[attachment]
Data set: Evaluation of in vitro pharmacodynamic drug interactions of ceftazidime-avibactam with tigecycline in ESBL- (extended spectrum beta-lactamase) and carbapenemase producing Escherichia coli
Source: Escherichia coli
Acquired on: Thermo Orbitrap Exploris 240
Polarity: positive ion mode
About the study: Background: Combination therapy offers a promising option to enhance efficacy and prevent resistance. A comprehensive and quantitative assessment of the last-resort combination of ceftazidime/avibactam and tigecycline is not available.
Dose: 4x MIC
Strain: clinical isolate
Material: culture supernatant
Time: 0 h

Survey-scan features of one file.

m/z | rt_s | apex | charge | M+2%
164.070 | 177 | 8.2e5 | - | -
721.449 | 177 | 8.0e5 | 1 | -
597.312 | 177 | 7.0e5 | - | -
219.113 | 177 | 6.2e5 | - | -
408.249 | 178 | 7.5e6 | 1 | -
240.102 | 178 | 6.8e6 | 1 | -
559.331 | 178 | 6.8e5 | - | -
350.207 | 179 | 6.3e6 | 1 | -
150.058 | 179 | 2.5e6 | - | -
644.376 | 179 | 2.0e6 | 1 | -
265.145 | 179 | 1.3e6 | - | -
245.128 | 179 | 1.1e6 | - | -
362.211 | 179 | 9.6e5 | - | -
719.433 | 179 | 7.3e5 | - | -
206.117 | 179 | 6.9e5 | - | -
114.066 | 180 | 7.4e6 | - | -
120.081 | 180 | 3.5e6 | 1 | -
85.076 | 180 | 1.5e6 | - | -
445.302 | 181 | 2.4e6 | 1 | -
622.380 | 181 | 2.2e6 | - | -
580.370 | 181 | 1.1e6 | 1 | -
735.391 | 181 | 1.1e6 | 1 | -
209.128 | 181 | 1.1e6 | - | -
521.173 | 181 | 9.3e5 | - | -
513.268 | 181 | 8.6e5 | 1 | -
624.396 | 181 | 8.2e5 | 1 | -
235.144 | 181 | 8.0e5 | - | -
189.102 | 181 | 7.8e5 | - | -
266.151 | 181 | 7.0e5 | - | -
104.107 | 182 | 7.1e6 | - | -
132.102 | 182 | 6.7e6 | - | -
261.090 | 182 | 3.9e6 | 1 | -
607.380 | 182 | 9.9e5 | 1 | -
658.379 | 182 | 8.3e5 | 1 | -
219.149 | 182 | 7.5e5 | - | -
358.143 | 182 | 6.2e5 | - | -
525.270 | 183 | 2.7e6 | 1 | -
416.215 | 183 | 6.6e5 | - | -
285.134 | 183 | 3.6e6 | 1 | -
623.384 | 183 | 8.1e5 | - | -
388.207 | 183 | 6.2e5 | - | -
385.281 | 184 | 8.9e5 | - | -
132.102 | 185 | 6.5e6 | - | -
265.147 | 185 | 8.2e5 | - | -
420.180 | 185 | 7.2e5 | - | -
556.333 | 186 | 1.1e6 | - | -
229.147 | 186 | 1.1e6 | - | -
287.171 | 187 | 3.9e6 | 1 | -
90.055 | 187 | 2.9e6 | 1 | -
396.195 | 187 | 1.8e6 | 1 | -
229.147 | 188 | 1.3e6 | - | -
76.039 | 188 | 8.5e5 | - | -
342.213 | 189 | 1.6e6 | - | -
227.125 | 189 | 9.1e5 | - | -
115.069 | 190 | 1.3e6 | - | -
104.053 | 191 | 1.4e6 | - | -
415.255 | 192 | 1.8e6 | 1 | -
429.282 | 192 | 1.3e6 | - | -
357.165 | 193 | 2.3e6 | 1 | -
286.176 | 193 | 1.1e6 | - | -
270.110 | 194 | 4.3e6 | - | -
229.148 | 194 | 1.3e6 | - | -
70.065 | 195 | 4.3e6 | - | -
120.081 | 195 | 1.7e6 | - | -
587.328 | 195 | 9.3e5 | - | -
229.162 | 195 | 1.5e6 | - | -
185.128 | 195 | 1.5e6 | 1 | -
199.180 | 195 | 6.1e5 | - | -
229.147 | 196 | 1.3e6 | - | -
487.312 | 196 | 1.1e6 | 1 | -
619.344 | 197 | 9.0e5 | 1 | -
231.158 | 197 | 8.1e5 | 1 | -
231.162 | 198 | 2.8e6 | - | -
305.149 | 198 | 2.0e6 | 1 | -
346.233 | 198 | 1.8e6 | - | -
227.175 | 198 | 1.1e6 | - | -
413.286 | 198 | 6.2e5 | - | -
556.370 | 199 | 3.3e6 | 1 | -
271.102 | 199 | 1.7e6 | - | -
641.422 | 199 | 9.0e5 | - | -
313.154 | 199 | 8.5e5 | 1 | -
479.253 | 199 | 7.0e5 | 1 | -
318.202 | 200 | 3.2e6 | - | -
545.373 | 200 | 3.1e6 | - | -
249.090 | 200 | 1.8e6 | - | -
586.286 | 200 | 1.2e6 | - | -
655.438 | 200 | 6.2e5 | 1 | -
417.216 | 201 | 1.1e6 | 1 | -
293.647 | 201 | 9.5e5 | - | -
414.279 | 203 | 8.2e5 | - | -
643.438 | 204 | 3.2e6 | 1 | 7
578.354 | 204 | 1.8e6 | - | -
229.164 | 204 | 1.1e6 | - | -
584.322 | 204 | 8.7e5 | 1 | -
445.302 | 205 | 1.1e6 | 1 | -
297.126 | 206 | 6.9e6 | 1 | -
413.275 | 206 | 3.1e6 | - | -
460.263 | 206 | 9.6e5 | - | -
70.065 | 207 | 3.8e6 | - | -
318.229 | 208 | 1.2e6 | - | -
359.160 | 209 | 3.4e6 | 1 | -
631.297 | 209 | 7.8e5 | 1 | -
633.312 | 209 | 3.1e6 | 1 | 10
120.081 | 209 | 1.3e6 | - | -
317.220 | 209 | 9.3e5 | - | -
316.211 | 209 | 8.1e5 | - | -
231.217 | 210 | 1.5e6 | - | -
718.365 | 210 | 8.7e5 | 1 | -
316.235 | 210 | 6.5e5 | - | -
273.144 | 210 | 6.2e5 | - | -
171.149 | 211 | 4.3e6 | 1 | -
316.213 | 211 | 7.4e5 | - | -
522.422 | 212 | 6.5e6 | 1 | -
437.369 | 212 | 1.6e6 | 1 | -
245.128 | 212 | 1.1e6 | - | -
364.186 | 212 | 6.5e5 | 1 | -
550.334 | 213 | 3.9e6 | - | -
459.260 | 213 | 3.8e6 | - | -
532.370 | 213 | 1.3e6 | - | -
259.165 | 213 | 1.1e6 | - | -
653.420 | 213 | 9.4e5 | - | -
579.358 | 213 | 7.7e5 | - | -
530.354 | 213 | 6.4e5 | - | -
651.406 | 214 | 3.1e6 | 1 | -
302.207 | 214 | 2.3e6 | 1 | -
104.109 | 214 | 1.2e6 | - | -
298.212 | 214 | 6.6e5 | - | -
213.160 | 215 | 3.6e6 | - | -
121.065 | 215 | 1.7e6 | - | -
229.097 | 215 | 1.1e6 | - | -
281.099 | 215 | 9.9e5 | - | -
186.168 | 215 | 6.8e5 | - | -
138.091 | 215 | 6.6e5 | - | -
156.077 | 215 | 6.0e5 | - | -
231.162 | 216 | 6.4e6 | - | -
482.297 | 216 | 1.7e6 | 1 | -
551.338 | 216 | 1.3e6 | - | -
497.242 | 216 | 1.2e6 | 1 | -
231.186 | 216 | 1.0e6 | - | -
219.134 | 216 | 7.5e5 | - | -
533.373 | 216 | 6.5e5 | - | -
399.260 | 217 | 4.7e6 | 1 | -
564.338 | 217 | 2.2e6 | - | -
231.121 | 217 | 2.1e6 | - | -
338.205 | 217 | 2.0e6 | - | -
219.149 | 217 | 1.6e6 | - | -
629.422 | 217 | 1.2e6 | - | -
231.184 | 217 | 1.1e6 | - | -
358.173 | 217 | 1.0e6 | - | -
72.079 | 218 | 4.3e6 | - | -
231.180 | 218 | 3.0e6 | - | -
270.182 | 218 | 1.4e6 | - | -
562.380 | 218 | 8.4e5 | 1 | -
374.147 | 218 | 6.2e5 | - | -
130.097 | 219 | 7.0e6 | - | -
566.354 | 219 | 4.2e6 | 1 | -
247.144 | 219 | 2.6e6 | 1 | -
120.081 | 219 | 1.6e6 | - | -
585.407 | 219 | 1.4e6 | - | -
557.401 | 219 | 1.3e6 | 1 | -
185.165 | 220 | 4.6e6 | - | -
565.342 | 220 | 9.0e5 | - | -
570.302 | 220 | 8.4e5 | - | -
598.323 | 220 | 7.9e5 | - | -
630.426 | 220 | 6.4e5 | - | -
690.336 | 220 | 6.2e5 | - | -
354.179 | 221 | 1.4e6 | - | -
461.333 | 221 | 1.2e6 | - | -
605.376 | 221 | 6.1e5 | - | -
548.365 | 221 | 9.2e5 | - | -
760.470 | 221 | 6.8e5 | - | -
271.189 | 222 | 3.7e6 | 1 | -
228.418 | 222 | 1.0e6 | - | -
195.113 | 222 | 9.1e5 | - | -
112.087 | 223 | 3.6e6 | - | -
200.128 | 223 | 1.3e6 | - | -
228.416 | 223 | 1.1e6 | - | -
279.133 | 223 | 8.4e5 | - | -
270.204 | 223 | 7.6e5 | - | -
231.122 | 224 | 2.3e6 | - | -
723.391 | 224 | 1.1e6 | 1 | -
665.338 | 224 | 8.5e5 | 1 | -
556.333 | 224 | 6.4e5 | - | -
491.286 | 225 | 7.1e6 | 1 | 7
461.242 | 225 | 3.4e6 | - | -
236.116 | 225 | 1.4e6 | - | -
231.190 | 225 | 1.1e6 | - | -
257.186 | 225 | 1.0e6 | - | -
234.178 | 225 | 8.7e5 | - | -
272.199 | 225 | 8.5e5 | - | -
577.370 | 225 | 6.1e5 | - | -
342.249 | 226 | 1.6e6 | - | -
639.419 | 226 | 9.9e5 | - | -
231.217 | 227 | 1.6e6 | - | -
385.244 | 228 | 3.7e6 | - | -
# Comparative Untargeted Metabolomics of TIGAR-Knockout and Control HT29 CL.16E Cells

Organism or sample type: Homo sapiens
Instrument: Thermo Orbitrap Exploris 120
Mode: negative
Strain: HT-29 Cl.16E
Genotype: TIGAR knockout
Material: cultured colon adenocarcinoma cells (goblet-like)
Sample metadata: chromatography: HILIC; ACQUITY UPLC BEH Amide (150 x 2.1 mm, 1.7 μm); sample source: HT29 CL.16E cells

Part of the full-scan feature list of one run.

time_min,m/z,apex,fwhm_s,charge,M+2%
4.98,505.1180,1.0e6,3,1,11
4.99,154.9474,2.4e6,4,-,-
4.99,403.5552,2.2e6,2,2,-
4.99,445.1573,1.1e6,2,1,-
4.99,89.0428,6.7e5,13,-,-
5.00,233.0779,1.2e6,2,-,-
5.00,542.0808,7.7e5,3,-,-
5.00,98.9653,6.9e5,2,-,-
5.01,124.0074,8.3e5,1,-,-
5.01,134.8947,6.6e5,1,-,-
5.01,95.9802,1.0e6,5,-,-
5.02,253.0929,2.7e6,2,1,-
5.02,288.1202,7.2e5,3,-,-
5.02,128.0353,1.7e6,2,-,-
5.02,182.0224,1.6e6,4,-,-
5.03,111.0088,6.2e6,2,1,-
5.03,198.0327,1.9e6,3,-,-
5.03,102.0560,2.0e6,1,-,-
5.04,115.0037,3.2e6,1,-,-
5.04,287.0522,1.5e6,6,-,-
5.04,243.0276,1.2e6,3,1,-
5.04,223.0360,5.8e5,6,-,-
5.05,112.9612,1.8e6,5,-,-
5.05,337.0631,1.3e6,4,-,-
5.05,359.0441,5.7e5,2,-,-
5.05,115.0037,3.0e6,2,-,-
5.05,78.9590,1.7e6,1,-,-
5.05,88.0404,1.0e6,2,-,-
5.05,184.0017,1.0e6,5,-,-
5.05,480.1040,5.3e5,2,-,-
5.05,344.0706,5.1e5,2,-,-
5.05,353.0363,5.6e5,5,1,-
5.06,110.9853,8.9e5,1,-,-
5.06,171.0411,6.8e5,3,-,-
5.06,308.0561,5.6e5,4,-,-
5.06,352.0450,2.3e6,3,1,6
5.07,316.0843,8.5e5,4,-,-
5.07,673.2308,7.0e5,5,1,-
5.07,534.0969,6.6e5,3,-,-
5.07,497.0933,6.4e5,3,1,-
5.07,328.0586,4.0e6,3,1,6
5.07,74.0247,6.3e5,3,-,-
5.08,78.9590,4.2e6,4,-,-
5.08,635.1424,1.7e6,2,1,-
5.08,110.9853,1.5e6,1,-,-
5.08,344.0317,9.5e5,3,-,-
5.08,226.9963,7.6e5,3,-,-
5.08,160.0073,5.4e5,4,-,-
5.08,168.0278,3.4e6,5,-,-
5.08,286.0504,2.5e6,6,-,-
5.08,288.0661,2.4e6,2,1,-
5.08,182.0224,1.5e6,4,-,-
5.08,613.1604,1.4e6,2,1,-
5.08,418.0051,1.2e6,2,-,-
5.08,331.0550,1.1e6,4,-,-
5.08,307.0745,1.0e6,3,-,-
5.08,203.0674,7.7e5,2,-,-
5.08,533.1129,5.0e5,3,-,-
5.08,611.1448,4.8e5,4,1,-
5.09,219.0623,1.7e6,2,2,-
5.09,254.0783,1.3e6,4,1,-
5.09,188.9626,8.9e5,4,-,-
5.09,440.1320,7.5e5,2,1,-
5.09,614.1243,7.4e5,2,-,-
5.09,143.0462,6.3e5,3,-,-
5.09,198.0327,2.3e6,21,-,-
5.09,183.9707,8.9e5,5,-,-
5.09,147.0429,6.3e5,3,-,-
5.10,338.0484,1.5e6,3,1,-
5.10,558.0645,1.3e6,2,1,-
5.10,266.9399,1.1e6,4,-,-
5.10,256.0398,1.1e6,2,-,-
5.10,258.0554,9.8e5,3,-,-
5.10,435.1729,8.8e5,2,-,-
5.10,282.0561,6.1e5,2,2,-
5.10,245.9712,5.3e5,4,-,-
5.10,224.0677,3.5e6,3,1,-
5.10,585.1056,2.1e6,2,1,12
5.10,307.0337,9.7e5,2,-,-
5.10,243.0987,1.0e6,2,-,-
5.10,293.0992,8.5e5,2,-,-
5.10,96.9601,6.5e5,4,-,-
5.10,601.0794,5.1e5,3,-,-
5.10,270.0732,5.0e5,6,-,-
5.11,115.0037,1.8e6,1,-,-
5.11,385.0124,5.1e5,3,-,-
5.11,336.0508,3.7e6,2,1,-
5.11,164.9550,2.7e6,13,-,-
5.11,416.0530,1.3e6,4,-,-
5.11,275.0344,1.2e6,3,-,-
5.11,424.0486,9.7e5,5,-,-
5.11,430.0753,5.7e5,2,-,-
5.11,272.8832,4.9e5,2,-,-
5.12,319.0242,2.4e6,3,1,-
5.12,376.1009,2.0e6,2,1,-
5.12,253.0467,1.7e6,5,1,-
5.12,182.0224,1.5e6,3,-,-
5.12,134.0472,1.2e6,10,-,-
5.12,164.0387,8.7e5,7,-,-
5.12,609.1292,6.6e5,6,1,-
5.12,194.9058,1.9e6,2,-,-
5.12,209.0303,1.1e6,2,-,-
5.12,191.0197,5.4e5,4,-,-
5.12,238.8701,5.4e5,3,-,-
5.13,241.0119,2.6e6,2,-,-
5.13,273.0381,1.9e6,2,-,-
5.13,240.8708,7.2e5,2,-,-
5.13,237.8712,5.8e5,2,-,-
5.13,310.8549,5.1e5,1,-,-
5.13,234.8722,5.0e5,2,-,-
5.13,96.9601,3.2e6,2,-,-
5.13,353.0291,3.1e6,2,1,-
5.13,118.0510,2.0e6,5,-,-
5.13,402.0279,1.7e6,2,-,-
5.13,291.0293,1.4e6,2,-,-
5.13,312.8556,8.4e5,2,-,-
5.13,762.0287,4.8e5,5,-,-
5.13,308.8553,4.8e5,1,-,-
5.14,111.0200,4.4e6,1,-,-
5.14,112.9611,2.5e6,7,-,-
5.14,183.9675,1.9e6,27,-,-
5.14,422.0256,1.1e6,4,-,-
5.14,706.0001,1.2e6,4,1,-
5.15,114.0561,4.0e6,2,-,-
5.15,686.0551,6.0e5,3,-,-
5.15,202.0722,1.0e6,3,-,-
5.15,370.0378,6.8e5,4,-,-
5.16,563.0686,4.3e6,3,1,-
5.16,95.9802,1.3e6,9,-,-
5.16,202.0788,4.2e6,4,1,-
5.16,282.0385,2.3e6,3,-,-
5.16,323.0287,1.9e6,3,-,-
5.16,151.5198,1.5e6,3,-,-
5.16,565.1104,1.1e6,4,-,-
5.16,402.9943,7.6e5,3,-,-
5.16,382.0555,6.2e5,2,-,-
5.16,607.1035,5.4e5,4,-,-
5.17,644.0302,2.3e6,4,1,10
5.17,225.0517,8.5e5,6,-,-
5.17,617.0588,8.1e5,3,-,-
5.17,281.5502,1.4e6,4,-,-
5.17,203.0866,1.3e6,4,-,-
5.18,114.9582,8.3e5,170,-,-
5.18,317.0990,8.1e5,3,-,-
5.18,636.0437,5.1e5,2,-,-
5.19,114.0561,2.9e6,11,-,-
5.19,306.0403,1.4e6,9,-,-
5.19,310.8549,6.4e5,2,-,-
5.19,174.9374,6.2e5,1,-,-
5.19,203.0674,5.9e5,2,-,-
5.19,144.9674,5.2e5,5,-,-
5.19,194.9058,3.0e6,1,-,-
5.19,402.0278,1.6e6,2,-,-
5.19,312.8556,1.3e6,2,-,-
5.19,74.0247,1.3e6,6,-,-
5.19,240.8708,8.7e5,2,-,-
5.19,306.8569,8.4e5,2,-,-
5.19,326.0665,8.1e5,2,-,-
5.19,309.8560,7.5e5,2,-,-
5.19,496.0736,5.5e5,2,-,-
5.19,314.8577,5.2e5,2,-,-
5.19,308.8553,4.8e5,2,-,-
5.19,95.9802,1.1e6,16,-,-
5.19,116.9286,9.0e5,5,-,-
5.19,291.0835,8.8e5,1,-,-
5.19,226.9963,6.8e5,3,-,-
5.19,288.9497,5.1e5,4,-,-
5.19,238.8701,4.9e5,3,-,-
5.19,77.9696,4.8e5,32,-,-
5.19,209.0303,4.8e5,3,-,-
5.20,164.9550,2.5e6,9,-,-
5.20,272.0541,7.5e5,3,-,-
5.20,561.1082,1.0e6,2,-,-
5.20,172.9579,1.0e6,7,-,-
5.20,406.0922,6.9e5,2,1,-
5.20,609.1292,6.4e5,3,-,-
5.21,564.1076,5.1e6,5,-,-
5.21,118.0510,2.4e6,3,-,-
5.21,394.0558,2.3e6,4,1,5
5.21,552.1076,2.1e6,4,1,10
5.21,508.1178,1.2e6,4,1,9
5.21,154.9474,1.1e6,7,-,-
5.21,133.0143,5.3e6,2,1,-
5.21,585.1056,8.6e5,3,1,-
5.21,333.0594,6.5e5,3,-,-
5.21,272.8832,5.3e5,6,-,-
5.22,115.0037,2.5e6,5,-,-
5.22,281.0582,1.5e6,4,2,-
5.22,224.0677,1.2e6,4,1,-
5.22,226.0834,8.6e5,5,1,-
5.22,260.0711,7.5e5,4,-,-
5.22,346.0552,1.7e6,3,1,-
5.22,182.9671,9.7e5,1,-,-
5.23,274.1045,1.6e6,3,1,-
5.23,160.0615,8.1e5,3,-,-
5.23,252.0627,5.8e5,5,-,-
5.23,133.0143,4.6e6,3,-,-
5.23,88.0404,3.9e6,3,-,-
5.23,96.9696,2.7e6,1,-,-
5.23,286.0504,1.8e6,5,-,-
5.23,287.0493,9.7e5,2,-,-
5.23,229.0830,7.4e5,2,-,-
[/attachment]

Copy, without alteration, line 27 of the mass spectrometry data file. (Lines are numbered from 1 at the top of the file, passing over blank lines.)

114.066 | 180 | 7.4e6 | - | -